Understanding the Learning Disability - Dysgraphia
November 4, 2018
There are different types of Learning Disabilities (LD) and they have various levels of severities. They are caused due to neurological factors.
In our attempt to create awareness about the Learning Disabilities, today we will talk about Dysgraphia
Dysgraphia is a specific learning disability and affects writing and fine motor skills. People with dysgraphia face difficulties in controlling their handwriting and this has a huge impact on their education and academic life.
- Bad, almost illegible handwriting
- Unequal spacing between words
- Not being able to maintain equal margins on paper while writing
- Spelling mistakes
- Inability to think and write at the same time
Dysgraphia is a working memory problem and the person affected is not able to use the different brain regions needed for writing.
Writing forms the base of our education system. There are a very few lessons that are done orally and most evaluations are also done in a written format. Dysgraphia poses challenge to students in every day school work and examinations.
Even if the student is able to understand the lessons at school, he or she may not be able to write due to dysgraphia.
The disorder can be observed and diagnosed by parents and teachers. Here are some indicators that parents that can be looked out for.
- The student may have poor writing despite putting in a lot of effort and time.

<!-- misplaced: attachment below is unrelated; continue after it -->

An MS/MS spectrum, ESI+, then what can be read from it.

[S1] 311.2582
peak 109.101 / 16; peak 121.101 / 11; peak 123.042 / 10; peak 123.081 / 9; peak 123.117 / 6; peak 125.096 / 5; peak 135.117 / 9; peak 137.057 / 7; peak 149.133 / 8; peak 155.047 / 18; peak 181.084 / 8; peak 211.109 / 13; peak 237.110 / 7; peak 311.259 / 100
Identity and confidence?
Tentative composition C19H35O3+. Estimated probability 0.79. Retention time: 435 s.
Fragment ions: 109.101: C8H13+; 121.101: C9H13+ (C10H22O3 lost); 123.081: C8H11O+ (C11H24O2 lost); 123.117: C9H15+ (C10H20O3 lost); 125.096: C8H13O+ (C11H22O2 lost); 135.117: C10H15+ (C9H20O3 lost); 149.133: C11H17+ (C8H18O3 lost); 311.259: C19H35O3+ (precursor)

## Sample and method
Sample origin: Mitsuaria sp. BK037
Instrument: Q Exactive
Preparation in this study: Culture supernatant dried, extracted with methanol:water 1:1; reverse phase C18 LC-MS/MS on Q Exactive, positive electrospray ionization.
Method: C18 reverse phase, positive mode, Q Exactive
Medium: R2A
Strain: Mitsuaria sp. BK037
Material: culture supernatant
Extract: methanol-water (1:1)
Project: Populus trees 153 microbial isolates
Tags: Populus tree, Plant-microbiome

- Inconsistent writing, using a mix of cursive, upper and lower case, slant and shapes
- Unfinished sentences, missed words
- Spacing between words and letters varies and is not consistent
- The position of hand and paper is not like other children and seems strange
- Difficulty in visualizing letters before writing
- Writing very slowly
- Soreness in hand
- Not able to think, listen and write at the same time
"Each child can learn. Some just need to be taught a little differently." a wise thought shared by Radha Tandon, Director PRAANGAN Centre for children with special educational needs.
Ways to cope
If the child has some of the above symptoms, he or she should be evaluated for writing disorders by experts. There are strategies that can be taught to the affected person to help them cope with the disorder. Although there is no medical cure, with guidance, training and care, students can start showing some improvement. Here are some commonly used strategies to tackle dysgraphia.
The student can be helped through use of technology in studying such as the use of word processor.
Teachers and parents should not scold the students for being slow and should exercise patience
Teachers can use oral exams for evaluating the students and parents can help them learn the lessons
If student can't take notes, they should be allowed to record the lectures using gadgets such as smartphones or voice recorders
Instead of asking the students to copy from board, teachers can do a bit extra and give printed material.
Some children are able to write better on wider paper or one with grids also known as the graph paper
If the students find it difficult to use pencils, they can be given pencil grips and specially designed writing aids
- Students can also be given the option to submit assignments in different formats such as video or audio
There are some tests that can be used to diagnose dysgraphia like Ajuriaguerra scale, BHK for children or teenagers, DASH and HHE scale.
Dr Harish Shetty is a psychiatrist and feels that lack of awareness about LD is a major hurdle in India.
As this disability is never identified early, the child goes through humiliation by the family and the school. Many kids lose their confidence and may get depressed. Many others drop out. Overall, many lives get destroyed. The invisible disability needs to be made visible.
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